The New York Mets’ former senior vice president for ticket sales and service has sued the team and co-owner Jeff Wilpon, who allegedly fired her because she was pregnant and unmarried. Leigh Castergine was fired on August 20 — the stated reason was that she had failed to meet sales goals, but Castergine alleges a string of serious discriminatory practices and statements on Wilpon’s part:
- He allegedly told a colleague that Castergine should be married before having a baby.
- He allegedly told Castergine to tell her boyfriend she would get a raise and a bonus if they got married.
- In a meeting in which Castergine and several male colleagues were present, he allegedly compared his opposition to advertising e-cigarettes at Citi Field with his opposition to Castergine having a baby out of wedlock.
When Castergine complained to human resources, she alleges that not only was no action taken, but she was also advised to quit her job. The allegation that her firing came in retaliation against the complaint she lodged with the Mets’ human resources department is but one aspect of the case in which Wilpon acted in a discriminatory fashion. In her lawsuit, Castergine cites several other relevant laws that she alleges Wilpon’s actions violated, including sections of the Family and Medical Leave Act, as well as the section of the New York State Human Rights Law, which protects employees from discrimination.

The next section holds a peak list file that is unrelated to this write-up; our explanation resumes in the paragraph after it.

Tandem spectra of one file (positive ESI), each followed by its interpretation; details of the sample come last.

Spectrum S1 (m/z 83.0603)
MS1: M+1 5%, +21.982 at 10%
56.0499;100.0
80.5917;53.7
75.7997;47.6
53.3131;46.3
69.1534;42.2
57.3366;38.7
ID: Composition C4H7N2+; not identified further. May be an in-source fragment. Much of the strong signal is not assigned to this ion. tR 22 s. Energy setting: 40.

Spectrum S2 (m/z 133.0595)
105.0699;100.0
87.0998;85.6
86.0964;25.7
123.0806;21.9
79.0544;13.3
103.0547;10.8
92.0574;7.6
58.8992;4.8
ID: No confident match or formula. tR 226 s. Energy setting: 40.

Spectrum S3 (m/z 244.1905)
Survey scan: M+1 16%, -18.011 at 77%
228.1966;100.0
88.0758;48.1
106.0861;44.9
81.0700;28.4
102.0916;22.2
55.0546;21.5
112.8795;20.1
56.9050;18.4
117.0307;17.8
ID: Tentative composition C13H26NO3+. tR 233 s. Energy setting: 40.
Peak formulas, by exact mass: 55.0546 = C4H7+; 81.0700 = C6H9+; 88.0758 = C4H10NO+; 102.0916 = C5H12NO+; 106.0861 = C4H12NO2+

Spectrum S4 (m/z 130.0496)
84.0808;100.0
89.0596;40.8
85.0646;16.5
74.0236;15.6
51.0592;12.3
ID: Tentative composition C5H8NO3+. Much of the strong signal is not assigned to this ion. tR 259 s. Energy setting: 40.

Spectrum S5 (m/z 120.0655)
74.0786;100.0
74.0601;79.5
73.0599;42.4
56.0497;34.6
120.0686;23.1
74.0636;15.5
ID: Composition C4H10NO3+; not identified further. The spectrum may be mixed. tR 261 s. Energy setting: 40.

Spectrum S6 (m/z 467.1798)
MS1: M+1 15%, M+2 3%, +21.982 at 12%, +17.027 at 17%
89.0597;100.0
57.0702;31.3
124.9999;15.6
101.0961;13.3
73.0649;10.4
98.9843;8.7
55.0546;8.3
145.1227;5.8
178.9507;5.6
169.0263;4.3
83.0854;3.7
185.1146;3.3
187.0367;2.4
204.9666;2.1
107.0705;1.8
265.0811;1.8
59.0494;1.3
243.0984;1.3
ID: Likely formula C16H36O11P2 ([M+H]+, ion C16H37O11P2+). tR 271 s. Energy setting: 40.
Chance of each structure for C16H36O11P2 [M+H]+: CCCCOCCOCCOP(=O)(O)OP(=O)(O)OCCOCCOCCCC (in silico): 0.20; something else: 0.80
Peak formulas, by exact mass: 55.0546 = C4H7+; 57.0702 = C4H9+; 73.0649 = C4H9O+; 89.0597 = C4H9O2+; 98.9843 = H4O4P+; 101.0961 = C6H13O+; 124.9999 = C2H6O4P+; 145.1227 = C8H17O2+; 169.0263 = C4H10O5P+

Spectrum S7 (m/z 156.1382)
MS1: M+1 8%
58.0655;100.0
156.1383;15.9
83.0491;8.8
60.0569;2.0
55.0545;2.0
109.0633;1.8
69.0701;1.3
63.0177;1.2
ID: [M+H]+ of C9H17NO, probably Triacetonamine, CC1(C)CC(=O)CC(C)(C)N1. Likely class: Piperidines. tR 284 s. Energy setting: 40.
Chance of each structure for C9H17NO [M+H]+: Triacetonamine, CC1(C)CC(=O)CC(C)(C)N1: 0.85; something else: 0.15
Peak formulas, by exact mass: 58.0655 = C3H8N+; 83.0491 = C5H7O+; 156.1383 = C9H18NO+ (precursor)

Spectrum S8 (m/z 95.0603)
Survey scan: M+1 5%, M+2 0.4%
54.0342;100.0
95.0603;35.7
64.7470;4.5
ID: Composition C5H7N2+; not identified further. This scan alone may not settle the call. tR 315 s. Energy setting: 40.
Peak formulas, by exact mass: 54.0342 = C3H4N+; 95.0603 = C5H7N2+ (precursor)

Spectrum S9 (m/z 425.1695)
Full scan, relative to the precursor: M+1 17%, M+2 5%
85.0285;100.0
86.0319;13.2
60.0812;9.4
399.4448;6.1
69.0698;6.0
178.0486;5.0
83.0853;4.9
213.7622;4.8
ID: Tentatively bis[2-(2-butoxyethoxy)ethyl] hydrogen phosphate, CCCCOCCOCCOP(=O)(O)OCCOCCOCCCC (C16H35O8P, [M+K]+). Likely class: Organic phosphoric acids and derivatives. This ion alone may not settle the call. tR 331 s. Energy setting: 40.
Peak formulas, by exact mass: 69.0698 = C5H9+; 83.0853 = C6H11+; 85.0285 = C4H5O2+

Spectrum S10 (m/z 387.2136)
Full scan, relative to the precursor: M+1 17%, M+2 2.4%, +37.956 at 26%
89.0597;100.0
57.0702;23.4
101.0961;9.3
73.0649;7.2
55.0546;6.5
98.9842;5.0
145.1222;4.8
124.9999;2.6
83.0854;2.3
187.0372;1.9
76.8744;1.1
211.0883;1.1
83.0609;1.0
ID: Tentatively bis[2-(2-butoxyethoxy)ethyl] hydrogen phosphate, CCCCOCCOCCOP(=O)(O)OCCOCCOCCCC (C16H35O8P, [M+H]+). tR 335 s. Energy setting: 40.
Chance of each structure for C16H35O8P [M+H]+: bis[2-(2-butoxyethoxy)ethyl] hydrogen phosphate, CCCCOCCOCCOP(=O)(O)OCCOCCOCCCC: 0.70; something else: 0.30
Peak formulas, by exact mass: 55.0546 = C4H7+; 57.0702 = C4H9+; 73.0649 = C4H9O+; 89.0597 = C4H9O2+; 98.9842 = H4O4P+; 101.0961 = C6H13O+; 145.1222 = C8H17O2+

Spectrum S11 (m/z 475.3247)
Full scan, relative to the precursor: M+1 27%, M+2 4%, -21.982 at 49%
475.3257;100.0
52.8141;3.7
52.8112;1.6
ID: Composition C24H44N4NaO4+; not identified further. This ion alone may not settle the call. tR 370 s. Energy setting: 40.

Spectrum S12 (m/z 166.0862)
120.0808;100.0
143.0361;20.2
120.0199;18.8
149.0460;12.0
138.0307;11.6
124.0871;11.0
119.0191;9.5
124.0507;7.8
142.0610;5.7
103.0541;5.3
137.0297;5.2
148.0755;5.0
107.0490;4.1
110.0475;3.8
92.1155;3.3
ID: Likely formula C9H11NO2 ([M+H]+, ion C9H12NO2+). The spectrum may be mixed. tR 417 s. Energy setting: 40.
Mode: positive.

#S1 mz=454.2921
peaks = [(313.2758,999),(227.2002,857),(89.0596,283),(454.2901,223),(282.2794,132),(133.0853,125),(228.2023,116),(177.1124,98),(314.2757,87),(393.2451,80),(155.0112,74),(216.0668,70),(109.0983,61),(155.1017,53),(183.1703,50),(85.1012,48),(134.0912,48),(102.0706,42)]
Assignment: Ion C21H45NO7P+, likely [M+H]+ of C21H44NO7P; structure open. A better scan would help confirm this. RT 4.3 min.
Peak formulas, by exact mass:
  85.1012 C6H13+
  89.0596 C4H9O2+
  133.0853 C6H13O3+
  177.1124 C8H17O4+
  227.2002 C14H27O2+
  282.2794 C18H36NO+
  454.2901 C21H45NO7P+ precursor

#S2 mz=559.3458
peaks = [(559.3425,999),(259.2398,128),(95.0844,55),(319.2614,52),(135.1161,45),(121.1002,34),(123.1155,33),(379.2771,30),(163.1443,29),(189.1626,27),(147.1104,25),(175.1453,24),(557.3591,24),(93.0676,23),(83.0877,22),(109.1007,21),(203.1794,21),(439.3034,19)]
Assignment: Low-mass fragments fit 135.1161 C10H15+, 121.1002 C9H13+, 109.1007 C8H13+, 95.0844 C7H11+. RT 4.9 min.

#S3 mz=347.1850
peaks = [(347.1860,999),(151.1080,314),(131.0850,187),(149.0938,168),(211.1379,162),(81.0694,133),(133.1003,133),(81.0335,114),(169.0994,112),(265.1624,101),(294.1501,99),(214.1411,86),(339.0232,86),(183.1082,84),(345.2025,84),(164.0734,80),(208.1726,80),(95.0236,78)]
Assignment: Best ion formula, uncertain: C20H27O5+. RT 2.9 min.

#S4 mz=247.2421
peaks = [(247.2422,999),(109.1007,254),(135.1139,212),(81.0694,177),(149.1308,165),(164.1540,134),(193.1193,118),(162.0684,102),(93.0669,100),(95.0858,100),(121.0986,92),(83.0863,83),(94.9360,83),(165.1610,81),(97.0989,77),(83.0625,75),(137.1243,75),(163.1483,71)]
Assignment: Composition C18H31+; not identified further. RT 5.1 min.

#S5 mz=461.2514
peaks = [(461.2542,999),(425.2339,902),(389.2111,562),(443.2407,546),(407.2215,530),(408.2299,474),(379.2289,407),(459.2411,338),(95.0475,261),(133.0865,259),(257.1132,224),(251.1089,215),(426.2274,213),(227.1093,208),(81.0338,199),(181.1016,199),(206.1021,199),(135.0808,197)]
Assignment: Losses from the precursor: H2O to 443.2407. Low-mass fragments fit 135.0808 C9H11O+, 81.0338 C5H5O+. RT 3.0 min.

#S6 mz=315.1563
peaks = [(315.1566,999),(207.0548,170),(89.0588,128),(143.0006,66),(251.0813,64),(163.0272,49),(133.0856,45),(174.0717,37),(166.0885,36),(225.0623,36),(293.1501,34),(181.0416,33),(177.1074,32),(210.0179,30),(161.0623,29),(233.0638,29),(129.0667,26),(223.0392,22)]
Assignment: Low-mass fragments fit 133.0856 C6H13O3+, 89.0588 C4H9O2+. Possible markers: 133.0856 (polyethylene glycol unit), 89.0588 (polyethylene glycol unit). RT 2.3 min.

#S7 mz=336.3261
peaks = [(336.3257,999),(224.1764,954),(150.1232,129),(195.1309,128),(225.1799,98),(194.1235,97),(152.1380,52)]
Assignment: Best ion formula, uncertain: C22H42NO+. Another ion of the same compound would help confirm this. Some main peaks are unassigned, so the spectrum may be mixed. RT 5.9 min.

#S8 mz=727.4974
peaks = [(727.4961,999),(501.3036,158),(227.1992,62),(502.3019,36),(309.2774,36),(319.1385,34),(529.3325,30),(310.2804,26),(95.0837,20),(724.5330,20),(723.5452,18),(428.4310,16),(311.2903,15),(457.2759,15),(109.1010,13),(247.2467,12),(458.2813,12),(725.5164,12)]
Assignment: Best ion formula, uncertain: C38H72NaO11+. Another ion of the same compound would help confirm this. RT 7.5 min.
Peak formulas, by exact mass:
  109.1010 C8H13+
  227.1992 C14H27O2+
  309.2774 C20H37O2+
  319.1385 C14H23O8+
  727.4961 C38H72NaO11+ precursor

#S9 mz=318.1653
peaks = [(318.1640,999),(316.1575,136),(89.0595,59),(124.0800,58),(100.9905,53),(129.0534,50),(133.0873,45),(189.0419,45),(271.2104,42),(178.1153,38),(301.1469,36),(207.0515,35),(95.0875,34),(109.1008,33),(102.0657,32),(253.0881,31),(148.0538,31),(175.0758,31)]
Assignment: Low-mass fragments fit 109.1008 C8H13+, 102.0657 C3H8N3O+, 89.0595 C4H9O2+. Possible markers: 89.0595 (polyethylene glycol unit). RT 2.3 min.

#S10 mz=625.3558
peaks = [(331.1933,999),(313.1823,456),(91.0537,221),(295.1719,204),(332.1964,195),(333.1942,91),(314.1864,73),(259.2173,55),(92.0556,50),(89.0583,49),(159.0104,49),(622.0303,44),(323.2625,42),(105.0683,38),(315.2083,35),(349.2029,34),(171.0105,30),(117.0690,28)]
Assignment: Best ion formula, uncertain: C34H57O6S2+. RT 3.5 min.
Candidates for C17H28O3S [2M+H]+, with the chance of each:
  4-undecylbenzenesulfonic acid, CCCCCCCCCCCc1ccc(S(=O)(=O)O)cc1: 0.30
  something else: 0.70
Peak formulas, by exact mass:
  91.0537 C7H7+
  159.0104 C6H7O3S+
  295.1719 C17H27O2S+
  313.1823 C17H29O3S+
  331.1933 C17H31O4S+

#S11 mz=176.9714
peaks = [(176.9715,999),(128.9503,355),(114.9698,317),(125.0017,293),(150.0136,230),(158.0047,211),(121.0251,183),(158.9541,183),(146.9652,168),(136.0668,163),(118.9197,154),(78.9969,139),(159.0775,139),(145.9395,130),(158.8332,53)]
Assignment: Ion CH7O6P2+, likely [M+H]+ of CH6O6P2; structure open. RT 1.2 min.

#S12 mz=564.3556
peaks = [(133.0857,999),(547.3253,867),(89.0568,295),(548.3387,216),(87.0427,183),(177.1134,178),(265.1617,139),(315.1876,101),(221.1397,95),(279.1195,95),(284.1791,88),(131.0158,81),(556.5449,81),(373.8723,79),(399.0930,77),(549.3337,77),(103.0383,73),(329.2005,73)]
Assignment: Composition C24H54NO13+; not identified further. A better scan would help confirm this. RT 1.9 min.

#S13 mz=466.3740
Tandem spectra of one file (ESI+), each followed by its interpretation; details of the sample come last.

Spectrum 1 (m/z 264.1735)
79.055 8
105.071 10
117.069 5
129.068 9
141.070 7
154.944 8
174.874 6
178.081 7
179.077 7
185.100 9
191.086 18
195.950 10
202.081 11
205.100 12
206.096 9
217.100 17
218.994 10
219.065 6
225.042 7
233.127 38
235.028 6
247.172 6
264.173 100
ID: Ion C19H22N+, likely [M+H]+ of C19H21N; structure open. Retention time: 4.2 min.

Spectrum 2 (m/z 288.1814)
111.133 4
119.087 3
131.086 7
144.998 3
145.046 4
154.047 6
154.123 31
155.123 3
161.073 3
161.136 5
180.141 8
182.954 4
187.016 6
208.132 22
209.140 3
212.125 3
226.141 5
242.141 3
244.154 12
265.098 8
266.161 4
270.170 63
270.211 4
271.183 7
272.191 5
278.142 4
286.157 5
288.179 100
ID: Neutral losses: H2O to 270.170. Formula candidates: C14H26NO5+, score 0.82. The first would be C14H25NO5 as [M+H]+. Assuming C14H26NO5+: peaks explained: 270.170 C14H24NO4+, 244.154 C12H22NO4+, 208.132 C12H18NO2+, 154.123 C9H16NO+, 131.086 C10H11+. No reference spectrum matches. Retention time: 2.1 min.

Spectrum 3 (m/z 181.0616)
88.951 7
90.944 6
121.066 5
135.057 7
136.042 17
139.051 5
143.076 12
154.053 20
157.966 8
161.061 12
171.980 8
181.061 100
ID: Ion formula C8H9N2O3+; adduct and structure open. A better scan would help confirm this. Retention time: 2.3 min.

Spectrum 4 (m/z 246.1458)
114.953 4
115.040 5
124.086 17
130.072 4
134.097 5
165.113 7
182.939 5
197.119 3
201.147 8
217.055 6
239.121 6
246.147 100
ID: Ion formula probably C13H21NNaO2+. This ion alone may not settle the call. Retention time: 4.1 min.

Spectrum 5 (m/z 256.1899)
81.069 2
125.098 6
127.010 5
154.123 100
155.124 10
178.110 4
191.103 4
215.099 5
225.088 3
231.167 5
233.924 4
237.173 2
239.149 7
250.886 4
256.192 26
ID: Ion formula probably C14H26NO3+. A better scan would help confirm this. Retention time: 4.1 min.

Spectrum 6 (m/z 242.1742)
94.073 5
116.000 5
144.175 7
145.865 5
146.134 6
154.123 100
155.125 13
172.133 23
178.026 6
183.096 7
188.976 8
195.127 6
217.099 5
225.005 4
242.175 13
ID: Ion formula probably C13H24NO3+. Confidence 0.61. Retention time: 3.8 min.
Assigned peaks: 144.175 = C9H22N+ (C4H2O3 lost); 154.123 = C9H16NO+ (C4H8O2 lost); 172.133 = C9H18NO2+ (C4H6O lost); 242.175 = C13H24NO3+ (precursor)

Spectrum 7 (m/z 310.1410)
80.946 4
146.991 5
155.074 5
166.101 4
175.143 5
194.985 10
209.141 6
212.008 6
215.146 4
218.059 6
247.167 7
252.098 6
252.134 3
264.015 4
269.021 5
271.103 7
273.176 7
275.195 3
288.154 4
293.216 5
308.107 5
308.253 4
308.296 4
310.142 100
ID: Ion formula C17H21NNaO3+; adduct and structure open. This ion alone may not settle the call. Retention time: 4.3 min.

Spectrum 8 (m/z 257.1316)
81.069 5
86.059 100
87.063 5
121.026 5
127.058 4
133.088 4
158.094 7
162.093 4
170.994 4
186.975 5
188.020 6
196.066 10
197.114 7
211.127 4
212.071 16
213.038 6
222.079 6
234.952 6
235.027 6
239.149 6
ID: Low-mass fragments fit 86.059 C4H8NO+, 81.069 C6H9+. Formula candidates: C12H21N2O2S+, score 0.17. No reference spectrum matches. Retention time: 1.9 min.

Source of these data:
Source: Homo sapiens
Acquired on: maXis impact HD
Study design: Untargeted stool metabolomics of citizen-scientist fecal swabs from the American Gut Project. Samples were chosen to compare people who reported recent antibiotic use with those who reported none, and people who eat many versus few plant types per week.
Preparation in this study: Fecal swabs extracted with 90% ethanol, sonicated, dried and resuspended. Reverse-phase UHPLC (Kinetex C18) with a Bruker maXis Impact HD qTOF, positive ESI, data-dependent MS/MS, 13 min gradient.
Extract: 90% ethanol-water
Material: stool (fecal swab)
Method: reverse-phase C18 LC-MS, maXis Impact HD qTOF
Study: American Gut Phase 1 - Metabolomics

Castergine is seeking compensatory and punitive damages from Wilpon and the Mets organization. As she was the first woman to hold a senior vice president position in Mets history, there may be a significant reason to ensure future female high officeholders are well protected against discrimination.
If you believe you’ve experienced workplace discrimination based on your marital status, pregnancy or other factors, speak with an experienced New York employment discrimination attorney at the Derek Smith Law Group.